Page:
Wednesday, June 8, 2011

The Middle East: Slow Growth and Stagnant Job Creation

For a summit of the Group of Eight on May 27, 2011, the staff of the IMF produced a useful memo on the economies of the Middle East and North Africa (MENA) region: "Economic Transformation in MENA: Delivering on the Promise of Shared Prosperity." The fundamental issue for the region, as I see it, is that unemployment rates are very high and economic growth rates are low. Moreover, the region barely participates in the global economy, other than oil, and has a poor climate for starting businesses. So it's not clear where future growth in jobs will come from. Here are figures to illustrate these themes:

Per capita economic growth has been slow in this region from 1980 to 2010, compared to Asia, Latin America, and even Africa.

Unemployment is a severe problem for countries in this region. Overall unemployment rates are often in the range of 10-15%. Youth unemployment rates often exceed 20%.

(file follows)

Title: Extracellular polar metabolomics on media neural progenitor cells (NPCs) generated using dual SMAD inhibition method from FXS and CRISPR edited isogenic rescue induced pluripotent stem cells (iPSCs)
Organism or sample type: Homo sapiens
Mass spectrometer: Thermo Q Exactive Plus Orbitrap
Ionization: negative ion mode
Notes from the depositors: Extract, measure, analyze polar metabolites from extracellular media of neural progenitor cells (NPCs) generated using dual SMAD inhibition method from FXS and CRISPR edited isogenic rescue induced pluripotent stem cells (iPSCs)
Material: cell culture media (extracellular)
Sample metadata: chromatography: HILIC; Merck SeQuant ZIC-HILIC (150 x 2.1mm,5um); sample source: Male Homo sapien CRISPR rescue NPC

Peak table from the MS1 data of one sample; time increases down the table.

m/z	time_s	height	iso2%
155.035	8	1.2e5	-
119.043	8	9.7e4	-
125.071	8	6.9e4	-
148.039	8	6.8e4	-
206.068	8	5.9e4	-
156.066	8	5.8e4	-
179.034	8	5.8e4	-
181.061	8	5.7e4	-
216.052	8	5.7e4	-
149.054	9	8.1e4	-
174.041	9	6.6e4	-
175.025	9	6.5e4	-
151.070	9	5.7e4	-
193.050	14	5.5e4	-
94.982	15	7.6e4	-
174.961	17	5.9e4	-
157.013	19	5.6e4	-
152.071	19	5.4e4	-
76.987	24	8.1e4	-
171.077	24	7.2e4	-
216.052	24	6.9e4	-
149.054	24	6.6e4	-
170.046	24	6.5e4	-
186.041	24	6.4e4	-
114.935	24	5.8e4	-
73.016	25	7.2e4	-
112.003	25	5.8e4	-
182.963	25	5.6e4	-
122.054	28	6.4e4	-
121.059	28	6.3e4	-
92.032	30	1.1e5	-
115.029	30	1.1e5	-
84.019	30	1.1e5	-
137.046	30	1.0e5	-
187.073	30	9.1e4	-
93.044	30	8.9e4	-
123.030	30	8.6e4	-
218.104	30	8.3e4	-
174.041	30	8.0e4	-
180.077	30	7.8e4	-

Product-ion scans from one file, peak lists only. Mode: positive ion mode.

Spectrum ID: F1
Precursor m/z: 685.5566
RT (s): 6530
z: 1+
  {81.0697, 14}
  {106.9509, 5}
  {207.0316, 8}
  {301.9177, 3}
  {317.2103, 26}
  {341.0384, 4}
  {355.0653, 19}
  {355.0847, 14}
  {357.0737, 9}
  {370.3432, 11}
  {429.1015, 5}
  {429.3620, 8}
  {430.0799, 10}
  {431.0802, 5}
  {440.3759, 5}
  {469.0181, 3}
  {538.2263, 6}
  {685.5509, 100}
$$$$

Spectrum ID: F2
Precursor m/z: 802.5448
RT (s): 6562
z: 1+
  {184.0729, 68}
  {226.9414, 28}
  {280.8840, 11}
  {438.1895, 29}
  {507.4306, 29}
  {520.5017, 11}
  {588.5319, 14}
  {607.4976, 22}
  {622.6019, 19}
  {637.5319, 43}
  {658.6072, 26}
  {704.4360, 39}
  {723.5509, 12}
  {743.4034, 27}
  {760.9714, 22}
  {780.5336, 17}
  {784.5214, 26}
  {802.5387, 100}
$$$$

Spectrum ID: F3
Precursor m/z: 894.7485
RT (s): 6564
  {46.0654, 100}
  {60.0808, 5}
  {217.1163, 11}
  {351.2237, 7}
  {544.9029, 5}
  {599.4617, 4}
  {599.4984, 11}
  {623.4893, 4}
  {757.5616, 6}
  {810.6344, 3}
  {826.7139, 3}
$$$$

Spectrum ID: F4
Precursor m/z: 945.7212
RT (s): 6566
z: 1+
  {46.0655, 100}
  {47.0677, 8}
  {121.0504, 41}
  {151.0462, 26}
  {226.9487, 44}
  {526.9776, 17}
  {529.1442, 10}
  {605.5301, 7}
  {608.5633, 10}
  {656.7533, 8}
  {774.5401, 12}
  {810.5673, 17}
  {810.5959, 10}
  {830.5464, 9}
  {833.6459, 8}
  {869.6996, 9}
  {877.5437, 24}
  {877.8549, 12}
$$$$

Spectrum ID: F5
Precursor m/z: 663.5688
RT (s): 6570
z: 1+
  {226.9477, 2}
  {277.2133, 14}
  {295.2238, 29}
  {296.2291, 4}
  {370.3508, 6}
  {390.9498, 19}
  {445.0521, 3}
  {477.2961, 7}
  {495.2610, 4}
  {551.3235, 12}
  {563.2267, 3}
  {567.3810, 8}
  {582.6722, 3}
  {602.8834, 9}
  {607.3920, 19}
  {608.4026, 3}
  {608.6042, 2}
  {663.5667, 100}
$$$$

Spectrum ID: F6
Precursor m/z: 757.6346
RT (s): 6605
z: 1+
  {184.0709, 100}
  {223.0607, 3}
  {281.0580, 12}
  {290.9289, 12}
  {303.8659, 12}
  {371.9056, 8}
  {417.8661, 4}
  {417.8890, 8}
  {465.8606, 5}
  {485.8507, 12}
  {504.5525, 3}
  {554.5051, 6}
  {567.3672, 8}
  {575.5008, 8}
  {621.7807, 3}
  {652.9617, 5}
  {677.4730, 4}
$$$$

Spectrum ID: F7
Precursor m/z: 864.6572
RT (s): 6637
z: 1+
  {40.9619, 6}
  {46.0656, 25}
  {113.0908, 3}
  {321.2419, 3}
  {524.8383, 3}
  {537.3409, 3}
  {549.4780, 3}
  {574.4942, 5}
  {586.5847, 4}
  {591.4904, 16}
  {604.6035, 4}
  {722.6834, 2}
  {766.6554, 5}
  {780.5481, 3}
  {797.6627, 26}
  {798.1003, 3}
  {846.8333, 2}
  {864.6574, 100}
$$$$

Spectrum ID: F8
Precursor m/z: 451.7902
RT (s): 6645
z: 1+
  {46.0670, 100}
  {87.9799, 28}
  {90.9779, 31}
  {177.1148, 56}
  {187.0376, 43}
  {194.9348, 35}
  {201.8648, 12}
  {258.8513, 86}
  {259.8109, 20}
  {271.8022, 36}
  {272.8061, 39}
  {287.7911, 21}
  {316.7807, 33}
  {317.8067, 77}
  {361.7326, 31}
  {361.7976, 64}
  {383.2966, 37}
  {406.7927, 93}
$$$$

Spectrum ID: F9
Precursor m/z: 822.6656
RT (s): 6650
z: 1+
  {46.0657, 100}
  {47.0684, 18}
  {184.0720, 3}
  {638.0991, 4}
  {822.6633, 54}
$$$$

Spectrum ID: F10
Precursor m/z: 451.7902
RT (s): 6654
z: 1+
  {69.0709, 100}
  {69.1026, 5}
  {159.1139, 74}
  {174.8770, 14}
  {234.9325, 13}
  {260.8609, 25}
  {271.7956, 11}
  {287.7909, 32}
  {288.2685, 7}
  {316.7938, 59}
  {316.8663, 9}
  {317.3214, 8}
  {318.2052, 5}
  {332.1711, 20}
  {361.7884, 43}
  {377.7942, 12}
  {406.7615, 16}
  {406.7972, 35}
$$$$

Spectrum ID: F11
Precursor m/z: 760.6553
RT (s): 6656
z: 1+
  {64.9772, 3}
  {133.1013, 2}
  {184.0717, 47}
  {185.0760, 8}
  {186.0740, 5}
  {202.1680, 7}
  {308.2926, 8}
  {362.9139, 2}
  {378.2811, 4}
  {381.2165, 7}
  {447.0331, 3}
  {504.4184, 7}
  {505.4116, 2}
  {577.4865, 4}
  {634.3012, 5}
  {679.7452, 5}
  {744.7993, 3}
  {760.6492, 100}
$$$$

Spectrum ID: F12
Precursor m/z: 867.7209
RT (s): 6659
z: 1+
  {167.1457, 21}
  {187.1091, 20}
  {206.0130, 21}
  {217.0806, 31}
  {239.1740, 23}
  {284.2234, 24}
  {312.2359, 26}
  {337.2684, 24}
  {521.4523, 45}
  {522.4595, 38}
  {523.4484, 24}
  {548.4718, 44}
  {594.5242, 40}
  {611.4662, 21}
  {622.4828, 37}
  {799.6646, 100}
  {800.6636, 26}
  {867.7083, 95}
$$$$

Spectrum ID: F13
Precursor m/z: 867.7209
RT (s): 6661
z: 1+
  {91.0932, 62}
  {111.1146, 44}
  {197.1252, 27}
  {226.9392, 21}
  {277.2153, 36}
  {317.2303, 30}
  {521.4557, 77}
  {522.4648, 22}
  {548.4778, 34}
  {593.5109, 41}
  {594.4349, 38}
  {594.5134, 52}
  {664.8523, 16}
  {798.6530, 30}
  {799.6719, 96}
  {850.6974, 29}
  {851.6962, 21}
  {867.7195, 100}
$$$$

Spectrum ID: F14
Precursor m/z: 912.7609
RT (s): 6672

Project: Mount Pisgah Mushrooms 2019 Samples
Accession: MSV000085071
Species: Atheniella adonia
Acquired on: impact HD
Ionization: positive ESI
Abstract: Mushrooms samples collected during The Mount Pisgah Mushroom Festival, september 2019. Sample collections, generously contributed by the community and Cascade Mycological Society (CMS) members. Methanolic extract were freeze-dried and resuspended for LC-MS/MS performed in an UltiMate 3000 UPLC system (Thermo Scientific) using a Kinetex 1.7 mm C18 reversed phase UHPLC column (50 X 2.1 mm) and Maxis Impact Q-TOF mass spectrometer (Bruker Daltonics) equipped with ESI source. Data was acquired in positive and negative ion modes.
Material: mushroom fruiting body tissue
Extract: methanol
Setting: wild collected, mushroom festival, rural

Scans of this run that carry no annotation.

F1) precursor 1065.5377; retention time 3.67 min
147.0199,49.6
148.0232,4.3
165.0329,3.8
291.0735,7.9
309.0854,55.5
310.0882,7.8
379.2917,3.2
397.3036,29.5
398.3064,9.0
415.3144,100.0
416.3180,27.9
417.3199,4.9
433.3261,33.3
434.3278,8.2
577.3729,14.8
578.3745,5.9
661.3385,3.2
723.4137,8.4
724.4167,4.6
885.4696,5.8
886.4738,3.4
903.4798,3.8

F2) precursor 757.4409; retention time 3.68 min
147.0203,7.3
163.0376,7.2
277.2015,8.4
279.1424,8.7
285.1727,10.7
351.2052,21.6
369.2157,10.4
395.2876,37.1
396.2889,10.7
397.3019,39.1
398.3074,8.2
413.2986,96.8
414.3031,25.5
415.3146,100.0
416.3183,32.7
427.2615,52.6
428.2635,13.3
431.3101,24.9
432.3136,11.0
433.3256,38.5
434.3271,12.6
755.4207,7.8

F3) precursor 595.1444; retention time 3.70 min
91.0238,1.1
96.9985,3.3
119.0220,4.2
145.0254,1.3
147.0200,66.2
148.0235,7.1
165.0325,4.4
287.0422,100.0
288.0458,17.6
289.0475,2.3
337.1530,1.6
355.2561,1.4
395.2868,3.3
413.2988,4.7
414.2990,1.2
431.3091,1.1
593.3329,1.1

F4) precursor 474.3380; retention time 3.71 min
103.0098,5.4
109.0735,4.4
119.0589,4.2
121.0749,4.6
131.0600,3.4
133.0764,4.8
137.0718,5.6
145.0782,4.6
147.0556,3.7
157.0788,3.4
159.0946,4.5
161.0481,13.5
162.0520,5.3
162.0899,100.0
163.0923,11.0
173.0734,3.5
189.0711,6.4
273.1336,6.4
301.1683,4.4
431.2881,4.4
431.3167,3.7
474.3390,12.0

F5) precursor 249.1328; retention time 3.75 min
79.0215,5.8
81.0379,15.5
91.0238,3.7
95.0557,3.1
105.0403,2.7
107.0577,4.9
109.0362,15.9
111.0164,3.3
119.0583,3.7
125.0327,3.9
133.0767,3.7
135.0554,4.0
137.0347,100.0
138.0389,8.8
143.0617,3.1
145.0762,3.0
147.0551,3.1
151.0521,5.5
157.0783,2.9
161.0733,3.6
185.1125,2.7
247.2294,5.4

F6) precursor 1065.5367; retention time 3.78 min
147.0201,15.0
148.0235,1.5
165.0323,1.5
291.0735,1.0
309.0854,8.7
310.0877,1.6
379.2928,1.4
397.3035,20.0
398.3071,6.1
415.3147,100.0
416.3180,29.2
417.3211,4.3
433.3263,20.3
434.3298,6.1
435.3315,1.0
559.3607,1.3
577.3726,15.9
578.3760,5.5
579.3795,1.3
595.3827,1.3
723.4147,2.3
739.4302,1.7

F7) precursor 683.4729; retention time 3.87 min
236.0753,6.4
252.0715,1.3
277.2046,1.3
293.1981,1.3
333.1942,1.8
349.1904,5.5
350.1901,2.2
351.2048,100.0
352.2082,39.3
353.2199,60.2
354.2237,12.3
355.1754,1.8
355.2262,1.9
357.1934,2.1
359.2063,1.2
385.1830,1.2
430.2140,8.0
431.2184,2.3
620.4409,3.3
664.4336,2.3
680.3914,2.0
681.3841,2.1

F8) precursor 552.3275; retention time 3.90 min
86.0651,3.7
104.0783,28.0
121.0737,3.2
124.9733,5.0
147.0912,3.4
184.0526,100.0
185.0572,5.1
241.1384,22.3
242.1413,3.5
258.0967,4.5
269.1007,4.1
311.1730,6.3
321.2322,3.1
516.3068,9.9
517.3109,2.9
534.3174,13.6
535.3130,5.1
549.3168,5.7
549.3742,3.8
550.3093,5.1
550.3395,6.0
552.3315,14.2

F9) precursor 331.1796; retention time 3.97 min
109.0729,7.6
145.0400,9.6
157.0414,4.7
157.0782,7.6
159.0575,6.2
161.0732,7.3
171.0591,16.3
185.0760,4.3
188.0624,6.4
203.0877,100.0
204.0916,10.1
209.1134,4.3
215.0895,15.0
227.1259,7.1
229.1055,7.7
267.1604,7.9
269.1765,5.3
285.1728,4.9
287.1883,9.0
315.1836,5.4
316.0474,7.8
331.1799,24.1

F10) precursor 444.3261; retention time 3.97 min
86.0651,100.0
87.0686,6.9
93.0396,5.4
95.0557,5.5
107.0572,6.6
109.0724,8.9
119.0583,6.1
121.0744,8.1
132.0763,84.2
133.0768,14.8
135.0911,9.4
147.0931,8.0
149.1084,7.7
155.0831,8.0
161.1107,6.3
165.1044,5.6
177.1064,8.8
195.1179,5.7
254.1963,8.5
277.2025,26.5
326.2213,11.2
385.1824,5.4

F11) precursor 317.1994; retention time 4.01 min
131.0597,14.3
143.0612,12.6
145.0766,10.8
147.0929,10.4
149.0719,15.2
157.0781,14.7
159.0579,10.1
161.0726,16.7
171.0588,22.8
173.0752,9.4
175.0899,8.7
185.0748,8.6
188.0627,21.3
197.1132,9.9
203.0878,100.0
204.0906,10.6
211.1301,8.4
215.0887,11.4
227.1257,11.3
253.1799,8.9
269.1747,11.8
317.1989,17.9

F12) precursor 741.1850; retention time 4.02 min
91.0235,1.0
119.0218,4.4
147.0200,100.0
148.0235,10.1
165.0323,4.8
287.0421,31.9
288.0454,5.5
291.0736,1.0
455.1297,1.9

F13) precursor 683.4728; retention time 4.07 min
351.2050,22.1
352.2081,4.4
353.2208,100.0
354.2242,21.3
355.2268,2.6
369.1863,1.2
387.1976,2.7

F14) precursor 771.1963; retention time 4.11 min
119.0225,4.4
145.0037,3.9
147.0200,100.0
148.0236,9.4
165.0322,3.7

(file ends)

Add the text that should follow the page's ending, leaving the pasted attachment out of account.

Other than oil, this region participates little in globalization. The top lines show non-oil export as a share of world exports for emerging Asia and for all emerging and developing economies. The bottom line, down around 1-2%, is the share of non-oil world exports for the Middle East and North Africa region.
The business climate for the Middle East and North Africa region isn't strong. In this "spider web" diagram, each of the labels around the outside shows a measure of  how easy it is to do business in an area, based on World Bank data. The countries of the world are ranked on these criteria, and lower rankings are better. The dashed line shows the average country ranking for emerging Asia on these measures; the dark blue line shows the average ranking for oil importing countries in the Middle East and North Africa.